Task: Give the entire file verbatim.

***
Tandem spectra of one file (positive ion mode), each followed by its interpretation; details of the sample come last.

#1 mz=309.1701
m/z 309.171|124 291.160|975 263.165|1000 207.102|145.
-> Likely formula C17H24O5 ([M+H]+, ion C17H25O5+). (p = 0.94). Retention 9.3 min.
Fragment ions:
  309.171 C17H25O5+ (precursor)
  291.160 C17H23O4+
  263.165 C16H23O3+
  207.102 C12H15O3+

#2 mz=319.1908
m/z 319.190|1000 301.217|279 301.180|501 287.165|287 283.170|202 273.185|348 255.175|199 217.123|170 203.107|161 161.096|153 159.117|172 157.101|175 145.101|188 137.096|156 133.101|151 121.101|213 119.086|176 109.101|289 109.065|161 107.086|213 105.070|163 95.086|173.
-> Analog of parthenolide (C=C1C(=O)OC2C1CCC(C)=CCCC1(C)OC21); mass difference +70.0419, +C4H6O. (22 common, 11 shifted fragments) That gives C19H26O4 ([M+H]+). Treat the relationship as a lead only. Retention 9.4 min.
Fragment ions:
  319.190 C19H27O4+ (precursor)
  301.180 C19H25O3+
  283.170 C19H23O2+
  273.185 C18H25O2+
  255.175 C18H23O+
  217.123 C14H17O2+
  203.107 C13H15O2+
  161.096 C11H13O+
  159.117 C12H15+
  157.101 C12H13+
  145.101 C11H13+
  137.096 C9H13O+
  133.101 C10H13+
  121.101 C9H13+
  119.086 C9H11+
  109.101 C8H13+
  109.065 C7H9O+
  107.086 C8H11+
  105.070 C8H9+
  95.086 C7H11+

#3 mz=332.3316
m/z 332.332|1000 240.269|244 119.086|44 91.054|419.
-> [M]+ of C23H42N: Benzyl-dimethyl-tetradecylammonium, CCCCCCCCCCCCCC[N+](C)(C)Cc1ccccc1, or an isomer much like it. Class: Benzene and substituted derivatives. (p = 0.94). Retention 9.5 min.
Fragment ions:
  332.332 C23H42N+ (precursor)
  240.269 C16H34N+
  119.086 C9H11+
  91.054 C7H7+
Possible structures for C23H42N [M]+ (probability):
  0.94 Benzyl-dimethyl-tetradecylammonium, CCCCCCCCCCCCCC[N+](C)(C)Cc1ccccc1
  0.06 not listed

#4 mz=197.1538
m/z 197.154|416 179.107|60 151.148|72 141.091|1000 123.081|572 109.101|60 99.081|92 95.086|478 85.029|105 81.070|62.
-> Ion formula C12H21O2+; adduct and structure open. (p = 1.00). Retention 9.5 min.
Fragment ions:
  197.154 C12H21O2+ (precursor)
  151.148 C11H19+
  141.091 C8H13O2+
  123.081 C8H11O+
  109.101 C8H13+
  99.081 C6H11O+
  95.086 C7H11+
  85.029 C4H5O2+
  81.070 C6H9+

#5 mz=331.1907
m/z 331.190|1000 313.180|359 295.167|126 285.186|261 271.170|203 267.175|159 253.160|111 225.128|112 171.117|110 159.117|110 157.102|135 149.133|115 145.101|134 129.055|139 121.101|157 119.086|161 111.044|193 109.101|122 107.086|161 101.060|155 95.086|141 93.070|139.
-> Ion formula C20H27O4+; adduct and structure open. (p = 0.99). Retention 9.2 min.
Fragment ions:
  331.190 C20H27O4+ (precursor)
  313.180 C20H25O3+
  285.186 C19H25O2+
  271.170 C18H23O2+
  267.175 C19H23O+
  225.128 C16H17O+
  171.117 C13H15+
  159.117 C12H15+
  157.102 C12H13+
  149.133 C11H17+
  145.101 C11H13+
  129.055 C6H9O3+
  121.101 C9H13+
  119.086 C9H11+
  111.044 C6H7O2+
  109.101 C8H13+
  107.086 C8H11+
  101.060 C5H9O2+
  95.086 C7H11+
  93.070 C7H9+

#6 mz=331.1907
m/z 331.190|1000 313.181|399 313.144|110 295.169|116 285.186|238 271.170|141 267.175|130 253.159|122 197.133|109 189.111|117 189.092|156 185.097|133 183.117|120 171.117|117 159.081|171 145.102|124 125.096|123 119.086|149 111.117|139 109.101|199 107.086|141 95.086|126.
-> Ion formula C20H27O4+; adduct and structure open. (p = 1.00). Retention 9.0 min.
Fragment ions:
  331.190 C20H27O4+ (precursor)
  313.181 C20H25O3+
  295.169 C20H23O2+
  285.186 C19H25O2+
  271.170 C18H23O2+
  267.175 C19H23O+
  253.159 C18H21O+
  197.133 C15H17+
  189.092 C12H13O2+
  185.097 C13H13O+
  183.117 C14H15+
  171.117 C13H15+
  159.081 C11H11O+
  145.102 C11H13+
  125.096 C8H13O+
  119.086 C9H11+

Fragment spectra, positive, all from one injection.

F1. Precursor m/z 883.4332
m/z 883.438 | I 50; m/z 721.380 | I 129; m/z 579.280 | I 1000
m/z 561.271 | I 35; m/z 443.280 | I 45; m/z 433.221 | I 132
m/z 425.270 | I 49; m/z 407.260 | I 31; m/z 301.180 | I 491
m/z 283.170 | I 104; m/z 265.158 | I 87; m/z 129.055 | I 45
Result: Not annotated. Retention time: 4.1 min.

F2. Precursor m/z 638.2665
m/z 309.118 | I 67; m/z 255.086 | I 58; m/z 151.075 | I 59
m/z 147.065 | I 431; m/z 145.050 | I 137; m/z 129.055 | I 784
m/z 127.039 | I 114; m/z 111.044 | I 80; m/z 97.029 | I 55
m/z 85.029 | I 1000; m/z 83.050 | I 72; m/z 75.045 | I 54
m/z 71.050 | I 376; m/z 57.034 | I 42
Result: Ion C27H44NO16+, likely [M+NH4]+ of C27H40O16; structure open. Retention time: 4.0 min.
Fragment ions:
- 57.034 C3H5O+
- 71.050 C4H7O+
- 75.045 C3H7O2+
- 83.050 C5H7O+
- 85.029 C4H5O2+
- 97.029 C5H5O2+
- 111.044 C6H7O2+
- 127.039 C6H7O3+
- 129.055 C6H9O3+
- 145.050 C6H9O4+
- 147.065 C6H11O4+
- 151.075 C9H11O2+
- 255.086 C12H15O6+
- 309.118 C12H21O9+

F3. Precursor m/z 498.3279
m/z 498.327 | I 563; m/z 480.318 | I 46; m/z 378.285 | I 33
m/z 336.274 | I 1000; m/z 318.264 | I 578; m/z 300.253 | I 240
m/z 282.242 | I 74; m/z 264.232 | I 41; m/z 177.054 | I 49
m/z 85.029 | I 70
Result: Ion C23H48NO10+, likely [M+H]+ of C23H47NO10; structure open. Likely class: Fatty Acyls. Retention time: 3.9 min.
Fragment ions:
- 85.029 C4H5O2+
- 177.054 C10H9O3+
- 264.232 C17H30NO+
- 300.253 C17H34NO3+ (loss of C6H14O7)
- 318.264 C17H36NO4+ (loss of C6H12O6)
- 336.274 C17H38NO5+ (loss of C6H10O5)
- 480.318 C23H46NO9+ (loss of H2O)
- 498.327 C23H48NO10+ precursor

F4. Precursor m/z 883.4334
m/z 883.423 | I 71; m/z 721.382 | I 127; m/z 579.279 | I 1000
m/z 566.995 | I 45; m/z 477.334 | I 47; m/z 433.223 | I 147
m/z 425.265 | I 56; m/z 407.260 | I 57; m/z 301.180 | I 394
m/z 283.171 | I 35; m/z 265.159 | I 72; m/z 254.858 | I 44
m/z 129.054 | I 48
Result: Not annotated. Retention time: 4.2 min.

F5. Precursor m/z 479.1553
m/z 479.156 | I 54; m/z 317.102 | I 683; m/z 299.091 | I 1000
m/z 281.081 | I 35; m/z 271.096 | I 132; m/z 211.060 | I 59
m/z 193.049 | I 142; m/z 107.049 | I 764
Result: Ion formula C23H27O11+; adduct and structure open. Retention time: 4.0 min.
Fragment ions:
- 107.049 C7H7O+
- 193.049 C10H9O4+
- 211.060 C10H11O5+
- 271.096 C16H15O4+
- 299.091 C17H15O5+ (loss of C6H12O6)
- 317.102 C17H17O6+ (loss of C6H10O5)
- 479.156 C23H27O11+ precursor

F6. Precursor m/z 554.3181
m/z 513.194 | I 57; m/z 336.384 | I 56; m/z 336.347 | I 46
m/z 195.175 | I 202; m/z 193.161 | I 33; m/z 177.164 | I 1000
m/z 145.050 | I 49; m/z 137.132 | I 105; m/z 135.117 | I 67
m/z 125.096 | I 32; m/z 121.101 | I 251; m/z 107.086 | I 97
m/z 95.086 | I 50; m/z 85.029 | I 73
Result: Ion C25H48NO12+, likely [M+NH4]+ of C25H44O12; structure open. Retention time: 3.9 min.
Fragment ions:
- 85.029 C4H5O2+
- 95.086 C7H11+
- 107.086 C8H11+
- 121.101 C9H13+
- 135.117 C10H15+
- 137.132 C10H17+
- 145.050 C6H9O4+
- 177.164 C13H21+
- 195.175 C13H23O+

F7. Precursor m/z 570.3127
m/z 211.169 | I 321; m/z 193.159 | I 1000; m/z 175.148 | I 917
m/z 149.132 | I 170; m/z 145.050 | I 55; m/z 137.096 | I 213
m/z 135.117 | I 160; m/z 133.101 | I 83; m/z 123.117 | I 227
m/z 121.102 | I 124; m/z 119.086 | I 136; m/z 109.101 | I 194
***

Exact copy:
Tandem spectra of one file (positive ion mode), each followed by its interpretation; details of the sample come last.

#1 mz=309.1701
m/z 309.171|124 291.160|975 263.165|1000 207.102|145.
-> Likely formula C17H24O5 ([M+H]+, ion C17H25O5+). (p = 0.94). Retention 9.3 min.
Fragment ions:
  309.171 C17H25O5+ (precursor)
  291.160 C17H23O4+
  263.165 C16H23O3+
  207.102 C12H15O3+

#2 mz=319.1908
m/z 319.190|1000 301.217|279 301.180|501 287.165|287 283.170|202 273.185|348 255.175|199 217.123|170 203.107|161 161.096|153 159.117|172 157.101|175 145.101|188 137.096|156 133.101|151 121.101|213 119.086|176 109.101|289 109.065|161 107.086|213 105.070|163 95.086|173.
-> Analog of parthenolide (C=C1C(=O)OC2C1CCC(C)=CCCC1(C)OC21); mass difference +70.0419, +C4H6O. (22 common, 11 shifted fragments) That gives C19H26O4 ([M+H]+). Treat the relationship as a lead only. Retention 9.4 min.
Fragment ions:
  319.190 C19H27O4+ (precursor)
  301.180 C19H25O3+
  283.170 C19H23O2+
  273.185 C18H25O2+
  255.175 C18H23O+
  217.123 C14H17O2+
  203.107 C13H15O2+
  161.096 C11H13O+
  159.117 C12H15+
  157.101 C12H13+
  145.101 C11H13+
  137.096 C9H13O+
  133.101 C10H13+
  121.101 C9H13+
  119.086 C9H11+
  109.101 C8H13+
  109.065 C7H9O+
  107.086 C8H11+
  105.070 C8H9+
  95.086 C7H11+

#3 mz=332.3316
m/z 332.332|1000 240.269|244 119.086|44 91.054|419.
-> [M]+ of C23H42N: Benzyl-dimethyl-tetradecylammonium, CCCCCCCCCCCCCC[N+](C)(C)Cc1ccccc1, or an isomer much like it. Class: Benzene and substituted derivatives. (p = 0.94). Retention 9.5 min.
Fragment ions:
  332.332 C23H42N+ (precursor)
  240.269 C16H34N+
  119.086 C9H11+
  91.054 C7H7+
Possible structures for C23H42N [M]+ (probability):
  0.94 Benzyl-dimethyl-tetradecylammonium, CCCCCCCCCCCCCC[N+](C)(C)Cc1ccccc1
  0.06 not listed

#4 mz=197.1538
m/z 197.154|416 179.107|60 151.148|72 141.091|1000 123.081|572 109.101|60 99.081|92 95.086|478 85.029|105 81.070|62.
-> Ion formula C12H21O2+; adduct and structure open. (p = 1.00). Retention 9.5 min.
Fragment ions:
  197.154 C12H21O2+ (precursor)
  151.148 C11H19+
  141.091 C8H13O2+
  123.081 C8H11O+
  109.101 C8H13+
  99.081 C6H11O+
  95.086 C7H11+
  85.029 C4H5O2+
  81.070 C6H9+

#5 mz=331.1907
m/z 331.190|1000 313.180|359 295.167|126 285.186|261 271.170|203 267.175|159 253.160|111 225.128|112 171.117|110 159.117|110 157.102|135 149.133|115 145.101|134 129.055|139 121.101|157 119.086|161 111.044|193 109.101|122 107.086|161 101.060|155 95.086|141 93.070|139.
-> Ion formula C20H27O4+; adduct and structure open. (p = 0.99). Retention 9.2 min.
Fragment ions:
  331.190 C20H27O4+ (precursor)
  313.180 C20H25O3+
  285.186 C19H25O2+
  271.170 C18H23O2+
  267.175 C19H23O+
  225.128 C16H17O+
  171.117 C13H15+
  159.117 C12H15+
  157.102 C12H13+
  149.133 C11H17+
  145.101 C11H13+
  129.055 C6H9O3+
  121.101 C9H13+
  119.086 C9H11+
  111.044 C6H7O2+
  109.101 C8H13+
  107.086 C8H11+
  101.060 C5H9O2+
  95.086 C7H11+
  93.070 C7H9+

#6 mz=331.1907
m/z 331.190|1000 313.181|399 313.144|110 295.169|116 285.186|238 271.170|141 267.175|130 253.159|122 197.133|109 189.111|117 189.092|156 185.097|133 183.117|120 171.117|117 159.081|171 145.102|124 125.096|123 119.086|149 111.117|139 109.101|199 107.086|141 95.086|126.
-> Ion formula C20H27O4+; adduct and structure open. (p = 1.00). Retention 9.0 min.
Fragment ions:
  331.190 C20H27O4+ (precursor)
  313.181 C20H25O3+
  295.169 C20H23O2+
  285.186 C19H25O2+
  271.170 C18H23O2+
  267.175 C19H23O+
  253.159 C18H21O+
  197.133 C15H17+
  189.092 C12H13O2+
  185.097 C13H13O+
  183.117 C14H15+
  171.117 C13H15+
  159.081 C11H11O+
  145.102 C11H13+
  125.096 C8H13O+
  119.086 C9H11+

Fragment spectra, positive, all from one injection.

F1. Precursor m/z 883.4332
m/z 883.438 | I 50; m/z 721.380 | I 129; m/z 579.280 | I 1000
m/z 561.271 | I 35; m/z 443.280 | I 45; m/z 433.221 | I 132
m/z 425.270 | I 49; m/z 407.260 | I 31; m/z 301.180 | I 491
m/z 283.170 | I 104; m/z 265.158 | I 87; m/z 129.055 | I 45
Result: Not annotated. Retention time: 4.1 min.

F2. Precursor m/z 638.2665
m/z 309.118 | I 67; m/z 255.086 | I 58; m/z 151.075 | I 59
m/z 147.065 | I 431; m/z 145.050 | I 137; m/z 129.055 | I 784
m/z 127.039 | I 114; m/z 111.044 | I 80; m/z 97.029 | I 55
m/z 85.029 | I 1000; m/z 83.050 | I 72; m/z 75.045 | I 54
m/z 71.050 | I 376; m/z 57.034 | I 42
Result: Ion C27H44NO16+, likely [M+NH4]+ of C27H40O16; structure open. Retention time: 4.0 min.
Fragment ions:
- 57.034 C3H5O+
- 71.050 C4H7O+
- 75.045 C3H7O2+
- 83.050 C5H7O+
- 85.029 C4H5O2+
- 97.029 C5H5O2+
- 111.044 C6H7O2+
- 127.039 C6H7O3+
- 129.055 C6H9O3+
- 145.050 C6H9O4+
- 147.065 C6H11O4+
- 151.075 C9H11O2+
- 255.086 C12H15O6+
- 309.118 C12H21O9+

F3. Precursor m/z 498.3279
m/z 498.327 | I 563; m/z 480.318 | I 46; m/z 378.285 | I 33
m/z 336.274 | I 1000; m/z 318.264 | I 578; m/z 300.253 | I 240
m/z 282.242 | I 74; m/z 264.232 | I 41; m/z 177.054 | I 49
m/z 85.029 | I 70
Result: Ion C23H48NO10+, likely [M+H]+ of C23H47NO10; structure open. Likely class: Fatty Acyls. Retention time: 3.9 min.
Fragment ions:
- 85.029 C4H5O2+
- 177.054 C10H9O3+
- 264.232 C17H30NO+
- 300.253 C17H34NO3+ (loss of C6H14O7)
- 318.264 C17H36NO4+ (loss of C6H12O6)
- 336.274 C17H38NO5+ (loss of C6H10O5)
- 480.318 C23H46NO9+ (loss of H2O)
- 498.327 C23H48NO10+ precursor

F4. Precursor m/z 883.4334
m/z 883.423 | I 71; m/z 721.382 | I 127; m/z 579.279 | I 1000
m/z 566.995 | I 45; m/z 477.334 | I 47; m/z 433.223 | I 147
m/z 425.265 | I 56; m/z 407.260 | I 57; m/z 301.180 | I 394
m/z 283.171 | I 35; m/z 265.159 | I 72; m/z 254.858 | I 44
m/z 129.054 | I 48
Result: Not annotated. Retention time: 4.2 min.

F5. Precursor m/z 479.1553
m/z 479.156 | I 54; m/z 317.102 | I 683; m/z 299.091 | I 1000
m/z 281.081 | I 35; m/z 271.096 | I 132; m/z 211.060 | I 59
m/z 193.049 | I 142; m/z 107.049 | I 764
Result: Ion formula C23H27O11+; adduct and structure open. Retention time: 4.0 min.
Fragment ions:
- 107.049 C7H7O+
- 193.049 C10H9O4+
- 211.060 C10H11O5+
- 271.096 C16H15O4+
- 299.091 C17H15O5+ (loss of C6H12O6)
- 317.102 C17H17O6+ (loss of C6H10O5)
- 479.156 C23H27O11+ precursor

F6. Precursor m/z 554.3181
m/z 513.194 | I 57; m/z 336.384 | I 56; m/z 336.347 | I 46
m/z 195.175 | I 202; m/z 193.161 | I 33; m/z 177.164 | I 1000
m/z 145.050 | I 49; m/z 137.132 | I 105; m/z 135.117 | I 67
m/z 125.096 | I 32; m/z 121.101 | I 251; m/z 107.086 | I 97
m/z 95.086 | I 50; m/z 85.029 | I 73
Result: Ion C25H48NO12+, likely [M+NH4]+ of C25H44O12; structure open. Retention time: 3.9 min.
Fragment ions:
- 85.029 C4H5O2+
- 95.086 C7H11+
- 107.086 C8H11+
- 121.101 C9H13+
- 135.117 C10H15+
- 137.132 C10H17+
- 145.050 C6H9O4+
- 177.164 C13H21+
- 195.175 C13H23O+

F7. Precursor m/z 570.3127
m/z 211.169 | I 321; m/z 193.159 | I 1000; m/z 175.148 | I 917
m/z 149.132 | I 170; m/z 145.050 | I 55; m/z 137.096 | I 213
m/z 135.117 | I 160; m/z 133.101 | I 83; m/z 123.117 | I 227
m/z 121.102 | I 124; m/z 119.086 | I 136; m/z 109.101 | I 194